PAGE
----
November 29, 2005

Muddled Middle or Extreme Center

My friend Clif has been sending me updates on the post below because, quite frankly, I think he knows I disagree with some of the points made in the underlying article. First let me say that in general I agree with Jones and Hamilton on the notion of the Extreme Center. The question is the center of what.

As a Methodist I am certainly not a fundamentalist, and yet I adhere to the supremacy of scripture. As a Methodist I tend to be less dogmatic on certain areas of doctrine like the issues around the end times or other such things, but as Methodists we are confessional in that we believe that Jesus actually was God Incarnate, He was punished for our sins, and He was resurrected. On those issues there can be no real debate. (They are forever ensuring as doctrinal standards in our restrictive rules and cannot be changed.) In other words United Methodists...To the extent that they adhere to their own constitution and stated beliefs, are firmly orthodox.

So my question is the middle means what? I'm not big on saying we are in the middle, I tend to refer to it as the Muddled Middle and think of it as the place where churches go to die. What Jones and Hamilton articulate is not the muddled middle but the extreme center. The word extreme is important here. It is recapturing and rearticulating our Wesleyan core with confidence that we know what is in fact true about God. Namely that He has the heart of a Father and that grace is at the center of His relationship to and with us, and that this grace can transform us. That's appealing to me.

Several things drew my attention in the article. First among them Roberts said,

"But they also want a pastor who didn't ordain himself. Or who changed his first name to Bishop. Or who makes up the church's theological standards to fit her own tastes, needs or desires."

I almost fell out of my chair laughing at this one. After all we are a denomination founded by a renegade Anglican who was kicked out of just about every church he ever preached in, and who violated church law by ordaining missionary bishops (Coke then Coke ordained Asbury) to oversee the Methodist movement in America. And why was Wesley persona non grata in so many churches in England? Because they felt he was "making up the church's theological standards to fit his own tastes, needs, or desires."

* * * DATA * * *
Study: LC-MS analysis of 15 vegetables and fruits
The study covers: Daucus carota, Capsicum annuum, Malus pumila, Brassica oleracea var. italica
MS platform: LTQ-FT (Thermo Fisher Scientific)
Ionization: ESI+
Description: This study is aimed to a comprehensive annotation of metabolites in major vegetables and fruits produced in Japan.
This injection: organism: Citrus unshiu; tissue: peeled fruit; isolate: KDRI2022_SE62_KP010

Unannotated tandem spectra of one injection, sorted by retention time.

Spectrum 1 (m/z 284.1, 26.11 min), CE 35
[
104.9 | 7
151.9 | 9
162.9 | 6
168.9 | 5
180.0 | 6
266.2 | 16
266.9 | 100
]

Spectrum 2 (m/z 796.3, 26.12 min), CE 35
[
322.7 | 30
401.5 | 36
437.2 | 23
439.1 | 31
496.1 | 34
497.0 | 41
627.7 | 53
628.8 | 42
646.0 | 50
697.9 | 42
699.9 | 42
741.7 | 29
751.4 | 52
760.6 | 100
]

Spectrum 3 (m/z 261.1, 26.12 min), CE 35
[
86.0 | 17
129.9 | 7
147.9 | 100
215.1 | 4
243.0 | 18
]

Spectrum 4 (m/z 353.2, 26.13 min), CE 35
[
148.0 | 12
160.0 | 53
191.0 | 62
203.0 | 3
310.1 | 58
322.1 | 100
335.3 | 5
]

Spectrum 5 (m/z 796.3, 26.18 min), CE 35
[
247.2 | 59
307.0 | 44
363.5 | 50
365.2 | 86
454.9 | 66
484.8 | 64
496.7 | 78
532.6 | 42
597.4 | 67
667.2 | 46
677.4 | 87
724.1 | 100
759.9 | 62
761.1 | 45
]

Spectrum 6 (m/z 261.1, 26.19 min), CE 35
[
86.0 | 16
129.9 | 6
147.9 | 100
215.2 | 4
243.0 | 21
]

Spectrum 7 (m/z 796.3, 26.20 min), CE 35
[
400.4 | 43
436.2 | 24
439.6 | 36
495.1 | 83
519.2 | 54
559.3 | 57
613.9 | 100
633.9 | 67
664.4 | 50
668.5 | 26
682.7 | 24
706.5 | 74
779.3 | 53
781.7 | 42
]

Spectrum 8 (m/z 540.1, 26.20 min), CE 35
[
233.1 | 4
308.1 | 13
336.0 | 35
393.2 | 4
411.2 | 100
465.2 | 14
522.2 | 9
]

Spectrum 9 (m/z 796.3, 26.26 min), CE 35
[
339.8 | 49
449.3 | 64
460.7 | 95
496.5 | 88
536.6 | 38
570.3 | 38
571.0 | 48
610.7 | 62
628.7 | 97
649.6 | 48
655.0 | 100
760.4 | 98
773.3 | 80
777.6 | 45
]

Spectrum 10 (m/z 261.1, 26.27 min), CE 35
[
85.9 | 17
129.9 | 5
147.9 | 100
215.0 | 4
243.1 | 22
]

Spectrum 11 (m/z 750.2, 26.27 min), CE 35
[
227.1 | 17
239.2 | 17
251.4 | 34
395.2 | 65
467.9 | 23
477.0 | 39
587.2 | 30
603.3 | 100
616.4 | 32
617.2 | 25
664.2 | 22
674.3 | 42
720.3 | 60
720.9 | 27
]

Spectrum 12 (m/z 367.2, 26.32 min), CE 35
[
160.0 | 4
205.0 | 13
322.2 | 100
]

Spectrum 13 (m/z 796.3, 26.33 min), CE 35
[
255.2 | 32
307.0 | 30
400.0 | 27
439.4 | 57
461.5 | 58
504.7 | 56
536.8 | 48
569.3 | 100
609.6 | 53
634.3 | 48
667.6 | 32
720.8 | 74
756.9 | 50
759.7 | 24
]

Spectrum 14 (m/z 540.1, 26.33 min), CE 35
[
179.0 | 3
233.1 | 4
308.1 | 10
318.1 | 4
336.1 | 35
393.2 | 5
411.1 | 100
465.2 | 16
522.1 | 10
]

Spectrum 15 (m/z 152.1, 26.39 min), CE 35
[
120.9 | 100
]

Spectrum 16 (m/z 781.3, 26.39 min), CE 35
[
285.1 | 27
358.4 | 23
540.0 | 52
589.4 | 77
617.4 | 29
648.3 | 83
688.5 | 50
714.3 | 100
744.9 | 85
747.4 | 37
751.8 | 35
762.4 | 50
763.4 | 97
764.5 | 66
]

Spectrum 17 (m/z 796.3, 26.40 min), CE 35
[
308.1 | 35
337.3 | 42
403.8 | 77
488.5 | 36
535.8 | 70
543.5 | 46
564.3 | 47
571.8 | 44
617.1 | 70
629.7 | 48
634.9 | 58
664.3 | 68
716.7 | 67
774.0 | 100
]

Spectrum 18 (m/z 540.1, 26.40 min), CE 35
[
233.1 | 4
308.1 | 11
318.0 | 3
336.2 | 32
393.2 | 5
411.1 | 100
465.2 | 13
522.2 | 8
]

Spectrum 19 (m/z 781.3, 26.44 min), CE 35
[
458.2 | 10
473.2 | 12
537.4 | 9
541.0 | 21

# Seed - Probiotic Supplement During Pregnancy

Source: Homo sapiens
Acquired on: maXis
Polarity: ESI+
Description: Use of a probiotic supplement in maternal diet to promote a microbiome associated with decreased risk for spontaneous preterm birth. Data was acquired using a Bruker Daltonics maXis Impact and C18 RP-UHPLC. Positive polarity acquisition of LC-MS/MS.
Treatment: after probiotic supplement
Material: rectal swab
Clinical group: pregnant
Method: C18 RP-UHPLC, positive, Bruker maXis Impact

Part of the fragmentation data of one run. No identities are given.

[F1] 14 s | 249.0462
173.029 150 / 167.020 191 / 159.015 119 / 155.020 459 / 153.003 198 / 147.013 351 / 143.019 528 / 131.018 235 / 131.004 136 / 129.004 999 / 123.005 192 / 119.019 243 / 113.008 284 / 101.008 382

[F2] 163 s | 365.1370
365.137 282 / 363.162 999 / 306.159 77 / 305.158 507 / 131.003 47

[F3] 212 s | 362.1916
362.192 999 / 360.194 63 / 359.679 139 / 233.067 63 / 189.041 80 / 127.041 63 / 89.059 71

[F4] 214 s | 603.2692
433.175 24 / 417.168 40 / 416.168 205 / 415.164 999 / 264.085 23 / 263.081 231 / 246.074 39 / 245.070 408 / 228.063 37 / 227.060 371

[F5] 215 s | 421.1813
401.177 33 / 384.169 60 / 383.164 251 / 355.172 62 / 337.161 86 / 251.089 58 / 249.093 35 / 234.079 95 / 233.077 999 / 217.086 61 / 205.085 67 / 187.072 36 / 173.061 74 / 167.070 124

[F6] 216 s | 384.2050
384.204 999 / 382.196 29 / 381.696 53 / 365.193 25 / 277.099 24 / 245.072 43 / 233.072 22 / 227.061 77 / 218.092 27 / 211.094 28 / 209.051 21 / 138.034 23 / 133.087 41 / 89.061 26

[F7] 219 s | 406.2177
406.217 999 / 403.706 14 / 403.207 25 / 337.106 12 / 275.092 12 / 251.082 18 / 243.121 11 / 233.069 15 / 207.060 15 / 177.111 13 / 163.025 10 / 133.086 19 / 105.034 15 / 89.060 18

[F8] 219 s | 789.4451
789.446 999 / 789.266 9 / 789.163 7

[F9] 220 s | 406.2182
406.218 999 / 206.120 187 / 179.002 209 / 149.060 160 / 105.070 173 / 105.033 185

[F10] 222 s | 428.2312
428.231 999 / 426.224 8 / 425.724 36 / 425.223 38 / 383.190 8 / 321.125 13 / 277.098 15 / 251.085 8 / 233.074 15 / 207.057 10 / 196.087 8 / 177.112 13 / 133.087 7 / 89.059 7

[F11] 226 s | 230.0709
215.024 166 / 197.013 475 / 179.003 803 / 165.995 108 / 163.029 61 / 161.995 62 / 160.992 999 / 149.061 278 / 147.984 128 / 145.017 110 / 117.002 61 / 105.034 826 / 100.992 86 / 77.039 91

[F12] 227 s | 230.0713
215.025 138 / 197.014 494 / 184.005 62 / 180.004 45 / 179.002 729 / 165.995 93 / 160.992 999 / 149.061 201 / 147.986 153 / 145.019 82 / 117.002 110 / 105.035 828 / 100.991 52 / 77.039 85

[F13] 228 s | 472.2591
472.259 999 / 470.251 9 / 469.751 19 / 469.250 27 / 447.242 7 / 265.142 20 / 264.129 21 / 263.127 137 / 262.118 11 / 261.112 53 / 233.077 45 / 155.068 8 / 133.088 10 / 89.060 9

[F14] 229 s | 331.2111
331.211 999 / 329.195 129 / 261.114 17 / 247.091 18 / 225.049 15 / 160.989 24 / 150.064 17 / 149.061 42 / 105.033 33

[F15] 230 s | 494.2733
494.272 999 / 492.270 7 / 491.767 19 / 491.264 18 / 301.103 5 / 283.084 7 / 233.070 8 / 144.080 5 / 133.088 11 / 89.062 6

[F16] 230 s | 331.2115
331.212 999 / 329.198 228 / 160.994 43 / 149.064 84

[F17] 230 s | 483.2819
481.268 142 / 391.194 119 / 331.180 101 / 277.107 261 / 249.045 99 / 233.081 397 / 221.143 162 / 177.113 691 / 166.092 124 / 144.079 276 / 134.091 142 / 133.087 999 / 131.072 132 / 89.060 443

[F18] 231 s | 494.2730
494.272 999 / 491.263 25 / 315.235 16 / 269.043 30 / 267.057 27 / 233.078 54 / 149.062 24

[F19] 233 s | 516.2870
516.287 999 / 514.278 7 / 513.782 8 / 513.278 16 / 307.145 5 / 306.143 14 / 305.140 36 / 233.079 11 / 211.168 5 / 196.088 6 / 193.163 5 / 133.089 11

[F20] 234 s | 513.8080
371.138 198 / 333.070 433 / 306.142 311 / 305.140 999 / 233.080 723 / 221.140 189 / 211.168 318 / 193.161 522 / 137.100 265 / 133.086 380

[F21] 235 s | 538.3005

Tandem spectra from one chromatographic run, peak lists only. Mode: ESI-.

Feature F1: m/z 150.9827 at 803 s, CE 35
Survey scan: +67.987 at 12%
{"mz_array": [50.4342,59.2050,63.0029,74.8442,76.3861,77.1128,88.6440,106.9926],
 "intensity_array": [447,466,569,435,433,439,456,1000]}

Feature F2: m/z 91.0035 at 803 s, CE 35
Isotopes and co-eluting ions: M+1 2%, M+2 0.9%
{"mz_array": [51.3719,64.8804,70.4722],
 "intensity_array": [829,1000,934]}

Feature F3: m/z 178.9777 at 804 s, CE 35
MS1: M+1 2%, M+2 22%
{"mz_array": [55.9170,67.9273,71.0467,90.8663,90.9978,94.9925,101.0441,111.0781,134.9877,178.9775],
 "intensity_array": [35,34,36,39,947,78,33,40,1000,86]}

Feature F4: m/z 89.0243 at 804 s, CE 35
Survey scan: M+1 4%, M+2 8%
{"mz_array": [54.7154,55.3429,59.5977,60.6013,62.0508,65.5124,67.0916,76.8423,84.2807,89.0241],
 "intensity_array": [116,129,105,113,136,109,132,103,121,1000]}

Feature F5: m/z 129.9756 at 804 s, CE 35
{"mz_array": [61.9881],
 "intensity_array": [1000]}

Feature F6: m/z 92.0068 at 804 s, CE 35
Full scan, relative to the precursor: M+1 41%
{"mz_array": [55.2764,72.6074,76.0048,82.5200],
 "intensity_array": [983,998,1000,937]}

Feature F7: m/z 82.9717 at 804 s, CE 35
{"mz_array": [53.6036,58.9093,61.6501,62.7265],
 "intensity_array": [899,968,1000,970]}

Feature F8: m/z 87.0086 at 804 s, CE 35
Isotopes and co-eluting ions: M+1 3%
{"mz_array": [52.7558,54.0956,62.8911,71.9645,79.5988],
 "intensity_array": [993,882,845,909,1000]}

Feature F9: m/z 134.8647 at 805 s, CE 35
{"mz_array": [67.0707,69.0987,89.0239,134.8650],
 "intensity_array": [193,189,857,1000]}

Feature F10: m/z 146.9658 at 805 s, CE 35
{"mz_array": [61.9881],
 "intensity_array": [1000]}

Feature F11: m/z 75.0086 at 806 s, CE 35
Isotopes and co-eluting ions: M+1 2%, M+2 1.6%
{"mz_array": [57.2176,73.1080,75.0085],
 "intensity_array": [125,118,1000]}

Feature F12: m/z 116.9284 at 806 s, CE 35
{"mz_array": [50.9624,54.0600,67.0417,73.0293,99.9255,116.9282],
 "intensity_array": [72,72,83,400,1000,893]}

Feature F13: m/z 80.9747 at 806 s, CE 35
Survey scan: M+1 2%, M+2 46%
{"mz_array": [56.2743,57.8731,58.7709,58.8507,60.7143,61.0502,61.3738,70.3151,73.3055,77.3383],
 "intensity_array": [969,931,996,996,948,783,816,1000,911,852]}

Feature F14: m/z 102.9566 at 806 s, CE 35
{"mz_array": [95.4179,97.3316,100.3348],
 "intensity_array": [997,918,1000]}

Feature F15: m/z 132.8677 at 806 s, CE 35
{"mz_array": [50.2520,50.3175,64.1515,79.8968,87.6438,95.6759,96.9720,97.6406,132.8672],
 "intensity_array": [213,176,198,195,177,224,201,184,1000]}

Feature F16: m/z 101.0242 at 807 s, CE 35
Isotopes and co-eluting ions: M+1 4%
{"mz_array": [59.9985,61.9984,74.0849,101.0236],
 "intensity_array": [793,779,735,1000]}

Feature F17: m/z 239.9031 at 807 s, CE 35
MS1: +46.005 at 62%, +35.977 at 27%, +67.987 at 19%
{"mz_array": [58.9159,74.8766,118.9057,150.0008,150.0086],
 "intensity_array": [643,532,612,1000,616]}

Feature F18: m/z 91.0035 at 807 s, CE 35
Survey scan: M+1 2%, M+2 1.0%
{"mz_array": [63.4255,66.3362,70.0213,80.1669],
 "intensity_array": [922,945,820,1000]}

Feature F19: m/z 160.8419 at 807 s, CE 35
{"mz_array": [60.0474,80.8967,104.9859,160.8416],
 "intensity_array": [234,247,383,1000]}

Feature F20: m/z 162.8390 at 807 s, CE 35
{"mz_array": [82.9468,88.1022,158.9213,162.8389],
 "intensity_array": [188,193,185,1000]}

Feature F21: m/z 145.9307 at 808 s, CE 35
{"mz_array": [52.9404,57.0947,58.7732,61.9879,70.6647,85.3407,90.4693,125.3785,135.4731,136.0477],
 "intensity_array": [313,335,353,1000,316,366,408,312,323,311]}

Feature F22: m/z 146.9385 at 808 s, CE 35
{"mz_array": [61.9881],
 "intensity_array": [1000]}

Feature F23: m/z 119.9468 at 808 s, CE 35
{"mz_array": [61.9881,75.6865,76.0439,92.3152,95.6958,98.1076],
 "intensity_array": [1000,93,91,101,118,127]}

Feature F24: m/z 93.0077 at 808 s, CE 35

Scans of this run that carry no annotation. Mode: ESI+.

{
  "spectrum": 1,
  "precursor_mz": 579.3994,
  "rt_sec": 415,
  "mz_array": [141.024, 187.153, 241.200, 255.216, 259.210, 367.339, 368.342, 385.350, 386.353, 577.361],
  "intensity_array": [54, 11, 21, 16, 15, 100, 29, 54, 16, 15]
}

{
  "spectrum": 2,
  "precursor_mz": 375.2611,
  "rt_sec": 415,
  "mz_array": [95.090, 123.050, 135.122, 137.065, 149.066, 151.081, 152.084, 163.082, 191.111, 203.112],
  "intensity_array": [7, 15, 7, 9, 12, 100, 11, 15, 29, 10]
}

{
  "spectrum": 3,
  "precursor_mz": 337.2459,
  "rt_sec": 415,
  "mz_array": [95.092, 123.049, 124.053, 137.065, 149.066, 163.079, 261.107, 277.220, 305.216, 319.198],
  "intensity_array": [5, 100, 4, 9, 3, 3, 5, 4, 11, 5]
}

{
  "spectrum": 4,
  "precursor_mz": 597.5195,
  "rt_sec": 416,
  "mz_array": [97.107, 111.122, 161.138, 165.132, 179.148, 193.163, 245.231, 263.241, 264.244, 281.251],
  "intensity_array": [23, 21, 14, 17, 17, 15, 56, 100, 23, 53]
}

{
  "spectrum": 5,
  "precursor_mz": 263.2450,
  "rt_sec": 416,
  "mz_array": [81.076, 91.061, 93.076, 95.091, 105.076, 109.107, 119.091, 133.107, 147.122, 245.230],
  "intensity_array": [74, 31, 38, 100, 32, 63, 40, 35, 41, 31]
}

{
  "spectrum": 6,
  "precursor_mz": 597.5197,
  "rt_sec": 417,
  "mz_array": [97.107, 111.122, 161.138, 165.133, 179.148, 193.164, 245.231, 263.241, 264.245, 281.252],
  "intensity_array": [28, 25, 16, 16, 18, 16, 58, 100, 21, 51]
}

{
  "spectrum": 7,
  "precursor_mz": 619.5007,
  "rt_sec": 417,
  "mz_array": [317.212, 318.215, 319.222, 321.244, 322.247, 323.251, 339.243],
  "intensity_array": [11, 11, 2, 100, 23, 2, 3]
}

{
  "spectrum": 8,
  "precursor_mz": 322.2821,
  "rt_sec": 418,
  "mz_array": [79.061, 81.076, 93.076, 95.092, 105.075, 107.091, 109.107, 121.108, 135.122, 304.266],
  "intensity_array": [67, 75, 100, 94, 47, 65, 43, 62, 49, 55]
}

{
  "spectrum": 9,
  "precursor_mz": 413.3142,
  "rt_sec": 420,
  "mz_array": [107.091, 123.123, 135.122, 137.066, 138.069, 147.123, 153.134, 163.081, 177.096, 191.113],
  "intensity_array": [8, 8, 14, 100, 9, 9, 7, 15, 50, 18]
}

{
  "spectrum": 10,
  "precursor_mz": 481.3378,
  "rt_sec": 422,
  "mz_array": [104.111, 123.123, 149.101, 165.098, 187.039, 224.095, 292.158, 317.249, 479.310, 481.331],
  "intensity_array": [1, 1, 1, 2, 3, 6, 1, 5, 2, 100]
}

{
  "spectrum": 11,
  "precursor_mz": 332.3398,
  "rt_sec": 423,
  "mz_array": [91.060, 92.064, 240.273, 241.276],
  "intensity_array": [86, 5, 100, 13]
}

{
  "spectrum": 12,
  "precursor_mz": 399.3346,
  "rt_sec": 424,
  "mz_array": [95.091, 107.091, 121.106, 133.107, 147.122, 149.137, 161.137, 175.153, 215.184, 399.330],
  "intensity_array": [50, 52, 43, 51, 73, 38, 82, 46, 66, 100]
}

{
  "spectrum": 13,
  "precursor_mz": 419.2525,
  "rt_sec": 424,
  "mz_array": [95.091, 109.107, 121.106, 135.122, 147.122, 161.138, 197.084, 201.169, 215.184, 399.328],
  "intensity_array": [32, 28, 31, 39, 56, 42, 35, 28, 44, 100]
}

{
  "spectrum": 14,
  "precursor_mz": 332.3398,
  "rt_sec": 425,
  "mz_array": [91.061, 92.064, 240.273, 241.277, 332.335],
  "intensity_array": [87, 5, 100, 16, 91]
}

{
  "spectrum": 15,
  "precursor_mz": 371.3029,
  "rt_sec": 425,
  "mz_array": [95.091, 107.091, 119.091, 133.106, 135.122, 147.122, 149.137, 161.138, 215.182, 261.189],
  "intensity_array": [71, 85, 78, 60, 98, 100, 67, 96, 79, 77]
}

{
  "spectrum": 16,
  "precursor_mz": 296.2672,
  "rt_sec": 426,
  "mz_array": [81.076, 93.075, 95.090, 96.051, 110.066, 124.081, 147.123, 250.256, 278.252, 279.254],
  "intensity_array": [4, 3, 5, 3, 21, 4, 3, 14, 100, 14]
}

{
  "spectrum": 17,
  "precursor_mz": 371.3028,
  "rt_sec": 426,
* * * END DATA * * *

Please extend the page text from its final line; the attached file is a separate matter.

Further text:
Second, the Via Media is not the golden mean of Aristotle Roberts seems to suggest, in fact it refers to a radical middle way between Catholic and Protestant theologies, namely the understanding of grace. The unique focus of Wesley is the idea that grace is both the un-earned favor (Protestant) AND the power to overcome personal sin (Catholic) ... Some would call that quite radical.

Then he said:

"They want a church that didn't rise up out of a vacuum, but that has instead grown up in a creative way from the deep and nourishing roots of history and tradition. They want organization, and order, and transparency that can be trusted. "

Well this is interesting, given that the Methodist movement started as a rebellion of sorts against the established doldrums of the Anglican Church. John Wesley's famous "The World Is My Parish" quote refers to his defiance of the Church of England's insistance that he not preach outside of his parish ... and especially not to the people in the streets. John threatened the organization, order, and transparency of the established church.

So I agree lets persue the Extreme Center, not the Muddled Middle ... Centered on Christ and his mission in the world. After all it is his Body.

So recapping ... Extreme Center-Sign Me Up Muddled Middle-spit it out!

1 comment:

Chris Marsden said...

My background in the Christian Church (a denomination without any denomination) always makes me wonder why people worry about denominations to begin with. But as I look around my "denomination" I appear to be the minority. My focus...The Kingdom! Sometimes I still slip into "denom" thinking, and there are definitely core dotrines that more align with our bretheren then others, but overall its the Kingdom.

I too have noticed, in our denomination, that blurred line of what we claim to stand for, when in fact those founding the movement did the opposite. Technically speaking, the Christian Church serves "open communion." That is, anyone who claims Christ is free to partake. This is one of the issues that got the whole movement rolling. Men leaving established churches because of "closed communion," that is you have to belong to our group to partake. And yet, many of our churches stress that anyone who is a Christian by our definition is free to partake.

I think about the line from the movie "The Rock." One side of history labeled the America's founding fathers traitors, but the other side labelled them patriots. It is funny how what we celebrate in our denominations as our great history and distinctiveness, is somehow heresy in the next generations.

Thanks for the insight into another branch of the Kingdom.